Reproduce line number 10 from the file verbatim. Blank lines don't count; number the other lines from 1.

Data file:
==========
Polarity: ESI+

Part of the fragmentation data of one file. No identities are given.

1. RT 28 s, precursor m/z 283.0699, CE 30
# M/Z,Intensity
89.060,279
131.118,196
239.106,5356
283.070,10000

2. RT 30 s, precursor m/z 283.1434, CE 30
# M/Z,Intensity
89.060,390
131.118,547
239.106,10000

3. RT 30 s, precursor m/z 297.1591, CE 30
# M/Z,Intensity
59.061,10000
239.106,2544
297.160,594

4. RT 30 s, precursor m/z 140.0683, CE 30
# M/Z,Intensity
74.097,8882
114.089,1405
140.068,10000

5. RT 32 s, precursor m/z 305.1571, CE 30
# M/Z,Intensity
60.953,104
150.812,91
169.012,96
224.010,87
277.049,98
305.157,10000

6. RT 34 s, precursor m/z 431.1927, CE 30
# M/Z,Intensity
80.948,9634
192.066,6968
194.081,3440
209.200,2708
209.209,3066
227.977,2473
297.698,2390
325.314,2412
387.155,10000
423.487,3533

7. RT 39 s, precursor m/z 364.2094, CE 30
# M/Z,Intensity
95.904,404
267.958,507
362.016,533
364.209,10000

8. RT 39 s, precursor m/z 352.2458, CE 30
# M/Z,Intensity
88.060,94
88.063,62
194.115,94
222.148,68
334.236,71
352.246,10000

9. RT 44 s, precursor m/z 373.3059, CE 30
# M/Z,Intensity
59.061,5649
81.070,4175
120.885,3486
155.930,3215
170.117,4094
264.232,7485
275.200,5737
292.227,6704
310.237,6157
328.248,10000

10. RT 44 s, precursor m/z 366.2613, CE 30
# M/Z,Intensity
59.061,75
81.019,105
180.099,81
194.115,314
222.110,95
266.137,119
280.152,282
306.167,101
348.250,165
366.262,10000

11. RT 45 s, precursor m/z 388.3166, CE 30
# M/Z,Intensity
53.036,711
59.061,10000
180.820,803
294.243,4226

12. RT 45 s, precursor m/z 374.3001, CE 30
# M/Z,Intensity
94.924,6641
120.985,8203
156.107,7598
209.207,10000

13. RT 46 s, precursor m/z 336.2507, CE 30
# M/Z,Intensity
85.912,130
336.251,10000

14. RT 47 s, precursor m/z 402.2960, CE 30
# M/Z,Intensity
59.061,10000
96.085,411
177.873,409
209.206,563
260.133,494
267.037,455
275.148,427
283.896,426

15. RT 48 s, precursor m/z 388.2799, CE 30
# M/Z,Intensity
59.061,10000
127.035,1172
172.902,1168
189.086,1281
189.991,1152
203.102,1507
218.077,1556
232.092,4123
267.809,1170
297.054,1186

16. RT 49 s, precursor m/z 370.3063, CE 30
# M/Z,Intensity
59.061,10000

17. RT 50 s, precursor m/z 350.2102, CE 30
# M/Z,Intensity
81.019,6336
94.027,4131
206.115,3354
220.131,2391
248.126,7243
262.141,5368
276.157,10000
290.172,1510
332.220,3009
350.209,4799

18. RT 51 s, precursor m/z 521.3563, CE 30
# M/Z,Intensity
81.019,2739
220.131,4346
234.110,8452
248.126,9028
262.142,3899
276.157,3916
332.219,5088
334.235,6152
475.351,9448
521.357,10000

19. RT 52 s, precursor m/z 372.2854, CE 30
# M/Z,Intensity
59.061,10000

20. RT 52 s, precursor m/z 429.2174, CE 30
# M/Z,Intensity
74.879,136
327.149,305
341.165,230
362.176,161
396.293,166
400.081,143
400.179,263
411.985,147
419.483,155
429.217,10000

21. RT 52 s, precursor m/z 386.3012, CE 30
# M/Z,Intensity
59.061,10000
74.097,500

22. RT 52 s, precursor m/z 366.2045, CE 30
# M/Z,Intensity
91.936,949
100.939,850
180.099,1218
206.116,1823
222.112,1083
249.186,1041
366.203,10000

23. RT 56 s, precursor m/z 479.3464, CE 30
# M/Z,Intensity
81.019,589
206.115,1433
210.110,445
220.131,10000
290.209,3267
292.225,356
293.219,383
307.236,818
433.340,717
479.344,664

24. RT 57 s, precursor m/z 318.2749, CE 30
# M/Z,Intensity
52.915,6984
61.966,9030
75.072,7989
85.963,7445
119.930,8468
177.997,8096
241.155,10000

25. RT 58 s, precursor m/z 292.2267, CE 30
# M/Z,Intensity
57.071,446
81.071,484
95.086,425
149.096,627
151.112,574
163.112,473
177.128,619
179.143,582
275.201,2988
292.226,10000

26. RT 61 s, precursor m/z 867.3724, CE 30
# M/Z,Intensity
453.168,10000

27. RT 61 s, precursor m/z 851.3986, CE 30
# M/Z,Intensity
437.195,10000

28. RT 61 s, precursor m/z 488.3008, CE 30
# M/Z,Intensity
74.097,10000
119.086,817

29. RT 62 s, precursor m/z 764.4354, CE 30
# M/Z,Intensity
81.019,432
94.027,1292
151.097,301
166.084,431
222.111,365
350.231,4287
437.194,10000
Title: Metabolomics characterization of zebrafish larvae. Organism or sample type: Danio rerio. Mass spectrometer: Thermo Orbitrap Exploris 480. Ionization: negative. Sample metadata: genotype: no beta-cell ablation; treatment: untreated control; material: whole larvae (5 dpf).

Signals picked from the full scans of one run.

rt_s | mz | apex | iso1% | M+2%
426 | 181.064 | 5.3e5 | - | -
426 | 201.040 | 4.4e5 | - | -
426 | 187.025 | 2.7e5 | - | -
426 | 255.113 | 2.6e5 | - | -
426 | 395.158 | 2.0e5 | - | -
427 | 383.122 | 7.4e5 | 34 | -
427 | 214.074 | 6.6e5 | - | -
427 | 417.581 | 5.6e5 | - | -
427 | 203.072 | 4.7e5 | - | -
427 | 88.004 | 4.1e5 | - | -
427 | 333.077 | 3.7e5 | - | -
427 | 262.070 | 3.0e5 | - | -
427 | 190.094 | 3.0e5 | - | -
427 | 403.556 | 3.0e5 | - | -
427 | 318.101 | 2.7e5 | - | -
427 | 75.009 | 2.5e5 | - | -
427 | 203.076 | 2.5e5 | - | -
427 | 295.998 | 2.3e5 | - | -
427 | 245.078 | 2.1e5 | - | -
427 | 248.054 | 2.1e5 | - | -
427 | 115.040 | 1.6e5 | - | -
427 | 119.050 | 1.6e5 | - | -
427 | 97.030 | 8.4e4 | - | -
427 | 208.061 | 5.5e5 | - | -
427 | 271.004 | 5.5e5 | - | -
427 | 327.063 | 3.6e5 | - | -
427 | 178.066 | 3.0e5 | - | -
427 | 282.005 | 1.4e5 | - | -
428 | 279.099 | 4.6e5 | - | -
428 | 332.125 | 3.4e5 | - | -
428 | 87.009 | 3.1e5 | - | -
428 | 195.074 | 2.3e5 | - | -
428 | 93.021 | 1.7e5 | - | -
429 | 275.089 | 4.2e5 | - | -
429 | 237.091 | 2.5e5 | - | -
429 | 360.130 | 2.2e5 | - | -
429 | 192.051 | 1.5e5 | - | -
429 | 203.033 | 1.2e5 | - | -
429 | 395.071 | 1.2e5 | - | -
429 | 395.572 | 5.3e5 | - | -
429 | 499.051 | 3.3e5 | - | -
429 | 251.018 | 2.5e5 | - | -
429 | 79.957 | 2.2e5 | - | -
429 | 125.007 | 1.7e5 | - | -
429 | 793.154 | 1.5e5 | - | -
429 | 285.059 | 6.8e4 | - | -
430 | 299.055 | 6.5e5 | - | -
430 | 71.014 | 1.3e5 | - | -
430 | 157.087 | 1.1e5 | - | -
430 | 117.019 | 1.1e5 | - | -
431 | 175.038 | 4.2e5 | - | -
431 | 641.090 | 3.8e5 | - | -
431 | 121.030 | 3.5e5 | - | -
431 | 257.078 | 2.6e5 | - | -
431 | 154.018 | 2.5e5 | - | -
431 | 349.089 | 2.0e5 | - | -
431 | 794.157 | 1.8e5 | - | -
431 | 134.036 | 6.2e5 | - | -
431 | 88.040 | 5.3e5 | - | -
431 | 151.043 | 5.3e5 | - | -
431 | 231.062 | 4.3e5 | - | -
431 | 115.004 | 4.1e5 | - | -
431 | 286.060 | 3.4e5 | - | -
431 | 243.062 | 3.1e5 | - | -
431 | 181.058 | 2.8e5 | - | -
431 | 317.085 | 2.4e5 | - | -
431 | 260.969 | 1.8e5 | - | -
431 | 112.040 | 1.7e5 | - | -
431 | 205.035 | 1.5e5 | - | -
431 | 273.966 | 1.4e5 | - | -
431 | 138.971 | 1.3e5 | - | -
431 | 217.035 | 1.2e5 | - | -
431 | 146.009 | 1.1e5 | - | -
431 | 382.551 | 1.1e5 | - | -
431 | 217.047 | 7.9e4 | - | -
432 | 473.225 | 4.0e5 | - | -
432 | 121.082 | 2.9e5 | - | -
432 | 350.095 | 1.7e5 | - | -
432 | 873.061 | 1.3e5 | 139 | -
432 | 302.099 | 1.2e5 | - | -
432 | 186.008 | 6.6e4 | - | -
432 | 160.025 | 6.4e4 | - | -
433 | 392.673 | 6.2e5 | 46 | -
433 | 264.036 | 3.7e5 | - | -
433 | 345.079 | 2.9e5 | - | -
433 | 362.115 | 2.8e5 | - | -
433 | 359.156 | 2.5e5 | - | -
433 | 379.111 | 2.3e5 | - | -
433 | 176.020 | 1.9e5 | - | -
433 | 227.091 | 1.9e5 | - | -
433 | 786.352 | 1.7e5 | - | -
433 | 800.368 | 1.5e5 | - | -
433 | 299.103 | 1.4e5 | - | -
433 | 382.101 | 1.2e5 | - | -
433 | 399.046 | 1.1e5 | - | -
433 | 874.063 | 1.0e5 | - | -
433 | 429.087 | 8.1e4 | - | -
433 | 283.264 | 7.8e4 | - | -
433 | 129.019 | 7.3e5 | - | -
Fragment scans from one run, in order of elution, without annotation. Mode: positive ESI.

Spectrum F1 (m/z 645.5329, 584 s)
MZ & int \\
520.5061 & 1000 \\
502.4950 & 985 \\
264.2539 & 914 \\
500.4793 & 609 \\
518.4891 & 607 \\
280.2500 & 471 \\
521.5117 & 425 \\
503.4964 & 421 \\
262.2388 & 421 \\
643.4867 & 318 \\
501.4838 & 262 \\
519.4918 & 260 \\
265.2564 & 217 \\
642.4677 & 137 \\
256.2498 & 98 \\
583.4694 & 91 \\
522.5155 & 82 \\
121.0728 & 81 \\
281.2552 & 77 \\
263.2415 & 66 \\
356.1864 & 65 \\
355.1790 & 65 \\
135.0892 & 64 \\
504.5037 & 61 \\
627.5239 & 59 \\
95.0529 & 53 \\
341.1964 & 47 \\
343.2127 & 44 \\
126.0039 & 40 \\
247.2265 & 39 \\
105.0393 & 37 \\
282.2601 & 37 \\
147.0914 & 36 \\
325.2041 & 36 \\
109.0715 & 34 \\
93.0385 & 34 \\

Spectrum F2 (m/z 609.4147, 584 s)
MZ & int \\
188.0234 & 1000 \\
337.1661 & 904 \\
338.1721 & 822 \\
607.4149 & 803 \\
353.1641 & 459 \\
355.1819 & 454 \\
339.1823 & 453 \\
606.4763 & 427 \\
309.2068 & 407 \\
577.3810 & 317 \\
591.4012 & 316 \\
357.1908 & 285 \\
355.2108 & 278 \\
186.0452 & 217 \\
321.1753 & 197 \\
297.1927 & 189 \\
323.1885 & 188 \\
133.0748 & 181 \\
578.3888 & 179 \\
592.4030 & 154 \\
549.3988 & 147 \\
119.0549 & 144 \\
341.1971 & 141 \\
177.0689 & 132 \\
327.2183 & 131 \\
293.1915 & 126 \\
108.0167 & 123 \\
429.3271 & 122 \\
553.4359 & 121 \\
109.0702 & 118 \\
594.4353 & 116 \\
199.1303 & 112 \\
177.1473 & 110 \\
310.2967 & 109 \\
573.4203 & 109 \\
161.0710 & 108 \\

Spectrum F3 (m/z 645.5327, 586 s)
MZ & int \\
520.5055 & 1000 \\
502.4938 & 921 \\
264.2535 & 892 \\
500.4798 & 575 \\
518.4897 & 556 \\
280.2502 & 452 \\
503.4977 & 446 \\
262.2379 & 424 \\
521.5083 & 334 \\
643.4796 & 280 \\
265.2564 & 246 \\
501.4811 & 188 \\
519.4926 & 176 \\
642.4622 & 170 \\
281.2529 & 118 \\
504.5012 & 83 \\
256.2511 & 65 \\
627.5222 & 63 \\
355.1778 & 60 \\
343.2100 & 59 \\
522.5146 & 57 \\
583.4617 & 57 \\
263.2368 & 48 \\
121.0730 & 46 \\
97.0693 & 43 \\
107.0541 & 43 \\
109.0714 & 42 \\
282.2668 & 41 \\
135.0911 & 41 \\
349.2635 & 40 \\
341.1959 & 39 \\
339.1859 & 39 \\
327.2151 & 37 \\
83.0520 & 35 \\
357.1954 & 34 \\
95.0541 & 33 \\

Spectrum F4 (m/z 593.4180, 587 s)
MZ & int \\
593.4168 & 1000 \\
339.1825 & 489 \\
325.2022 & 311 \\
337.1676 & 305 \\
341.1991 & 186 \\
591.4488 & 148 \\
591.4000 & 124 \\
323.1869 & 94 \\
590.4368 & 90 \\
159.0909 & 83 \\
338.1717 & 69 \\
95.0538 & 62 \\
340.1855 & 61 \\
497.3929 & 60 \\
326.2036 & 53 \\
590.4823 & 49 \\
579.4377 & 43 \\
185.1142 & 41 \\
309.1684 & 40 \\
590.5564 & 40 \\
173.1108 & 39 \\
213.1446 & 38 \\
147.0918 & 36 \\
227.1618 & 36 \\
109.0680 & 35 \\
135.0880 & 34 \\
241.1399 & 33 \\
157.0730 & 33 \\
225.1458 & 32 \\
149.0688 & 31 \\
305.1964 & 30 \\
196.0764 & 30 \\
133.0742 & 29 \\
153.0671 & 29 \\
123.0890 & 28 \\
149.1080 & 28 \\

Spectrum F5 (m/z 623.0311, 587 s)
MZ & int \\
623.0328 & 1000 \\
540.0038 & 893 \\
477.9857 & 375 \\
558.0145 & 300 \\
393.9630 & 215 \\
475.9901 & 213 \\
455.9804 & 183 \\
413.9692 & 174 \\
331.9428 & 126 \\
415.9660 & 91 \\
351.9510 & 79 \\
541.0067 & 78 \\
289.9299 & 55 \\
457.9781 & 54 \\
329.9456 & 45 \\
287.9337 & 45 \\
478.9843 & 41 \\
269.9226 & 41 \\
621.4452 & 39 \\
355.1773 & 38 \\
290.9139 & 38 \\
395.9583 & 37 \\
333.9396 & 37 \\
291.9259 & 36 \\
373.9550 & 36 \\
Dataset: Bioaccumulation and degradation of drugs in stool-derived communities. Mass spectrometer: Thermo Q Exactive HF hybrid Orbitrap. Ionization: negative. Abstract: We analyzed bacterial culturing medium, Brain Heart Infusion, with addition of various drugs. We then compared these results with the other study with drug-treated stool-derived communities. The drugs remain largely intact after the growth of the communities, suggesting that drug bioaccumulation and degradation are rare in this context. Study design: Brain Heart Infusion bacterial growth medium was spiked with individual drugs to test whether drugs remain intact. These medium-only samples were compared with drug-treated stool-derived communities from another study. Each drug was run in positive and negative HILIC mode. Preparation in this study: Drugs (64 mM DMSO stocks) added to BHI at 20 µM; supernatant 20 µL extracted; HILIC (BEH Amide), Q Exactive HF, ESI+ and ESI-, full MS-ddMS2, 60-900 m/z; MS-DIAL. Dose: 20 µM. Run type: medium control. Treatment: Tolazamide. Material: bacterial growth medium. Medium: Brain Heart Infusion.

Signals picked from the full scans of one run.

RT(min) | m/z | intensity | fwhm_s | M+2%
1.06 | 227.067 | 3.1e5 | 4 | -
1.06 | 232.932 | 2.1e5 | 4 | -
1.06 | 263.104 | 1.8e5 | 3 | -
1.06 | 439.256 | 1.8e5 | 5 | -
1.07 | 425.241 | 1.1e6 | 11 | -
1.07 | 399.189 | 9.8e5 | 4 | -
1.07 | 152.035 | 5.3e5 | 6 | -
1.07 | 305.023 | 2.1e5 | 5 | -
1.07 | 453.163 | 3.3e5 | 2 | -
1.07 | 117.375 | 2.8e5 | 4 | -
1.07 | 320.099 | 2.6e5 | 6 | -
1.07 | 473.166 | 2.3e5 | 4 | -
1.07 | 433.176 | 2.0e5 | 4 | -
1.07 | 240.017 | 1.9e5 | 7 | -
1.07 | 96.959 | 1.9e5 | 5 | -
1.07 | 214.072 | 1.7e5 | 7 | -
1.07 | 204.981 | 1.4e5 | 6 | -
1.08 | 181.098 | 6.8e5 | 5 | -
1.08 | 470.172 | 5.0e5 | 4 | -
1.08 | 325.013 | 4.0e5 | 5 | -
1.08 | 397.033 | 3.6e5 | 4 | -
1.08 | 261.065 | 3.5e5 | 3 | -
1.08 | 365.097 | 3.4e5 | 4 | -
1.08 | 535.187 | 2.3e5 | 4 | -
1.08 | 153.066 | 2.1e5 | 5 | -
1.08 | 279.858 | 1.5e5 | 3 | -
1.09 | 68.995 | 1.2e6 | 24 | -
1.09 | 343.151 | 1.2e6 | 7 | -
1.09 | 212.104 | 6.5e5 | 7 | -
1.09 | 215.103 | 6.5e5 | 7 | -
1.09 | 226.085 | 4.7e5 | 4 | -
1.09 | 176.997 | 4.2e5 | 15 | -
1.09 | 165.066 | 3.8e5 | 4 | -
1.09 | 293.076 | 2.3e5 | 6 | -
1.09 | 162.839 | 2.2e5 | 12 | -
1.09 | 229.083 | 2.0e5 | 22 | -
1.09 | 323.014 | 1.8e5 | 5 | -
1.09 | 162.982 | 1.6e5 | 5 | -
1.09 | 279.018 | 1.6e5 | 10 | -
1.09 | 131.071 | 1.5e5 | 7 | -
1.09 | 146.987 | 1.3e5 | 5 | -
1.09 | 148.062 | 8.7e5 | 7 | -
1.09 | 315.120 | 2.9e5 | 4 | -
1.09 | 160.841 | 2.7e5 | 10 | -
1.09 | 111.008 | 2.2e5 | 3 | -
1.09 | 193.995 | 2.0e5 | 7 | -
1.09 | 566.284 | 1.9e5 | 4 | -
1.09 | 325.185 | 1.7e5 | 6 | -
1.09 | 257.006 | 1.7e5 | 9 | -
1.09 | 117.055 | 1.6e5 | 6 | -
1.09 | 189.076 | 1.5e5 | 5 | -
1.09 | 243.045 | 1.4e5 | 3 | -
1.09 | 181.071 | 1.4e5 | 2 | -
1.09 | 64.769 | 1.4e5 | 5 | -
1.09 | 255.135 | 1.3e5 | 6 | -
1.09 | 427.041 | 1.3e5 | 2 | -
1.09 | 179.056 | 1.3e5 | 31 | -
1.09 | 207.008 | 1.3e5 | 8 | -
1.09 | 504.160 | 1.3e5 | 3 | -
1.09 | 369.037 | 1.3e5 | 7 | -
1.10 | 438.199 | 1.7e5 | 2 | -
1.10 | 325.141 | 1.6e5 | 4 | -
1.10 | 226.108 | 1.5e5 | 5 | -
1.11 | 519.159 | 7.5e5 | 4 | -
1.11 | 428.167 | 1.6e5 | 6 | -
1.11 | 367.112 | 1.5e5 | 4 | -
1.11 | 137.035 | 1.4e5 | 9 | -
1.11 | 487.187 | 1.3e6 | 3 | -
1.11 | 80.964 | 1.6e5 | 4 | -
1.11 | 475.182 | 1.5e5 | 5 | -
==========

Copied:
# M/Z,Intensity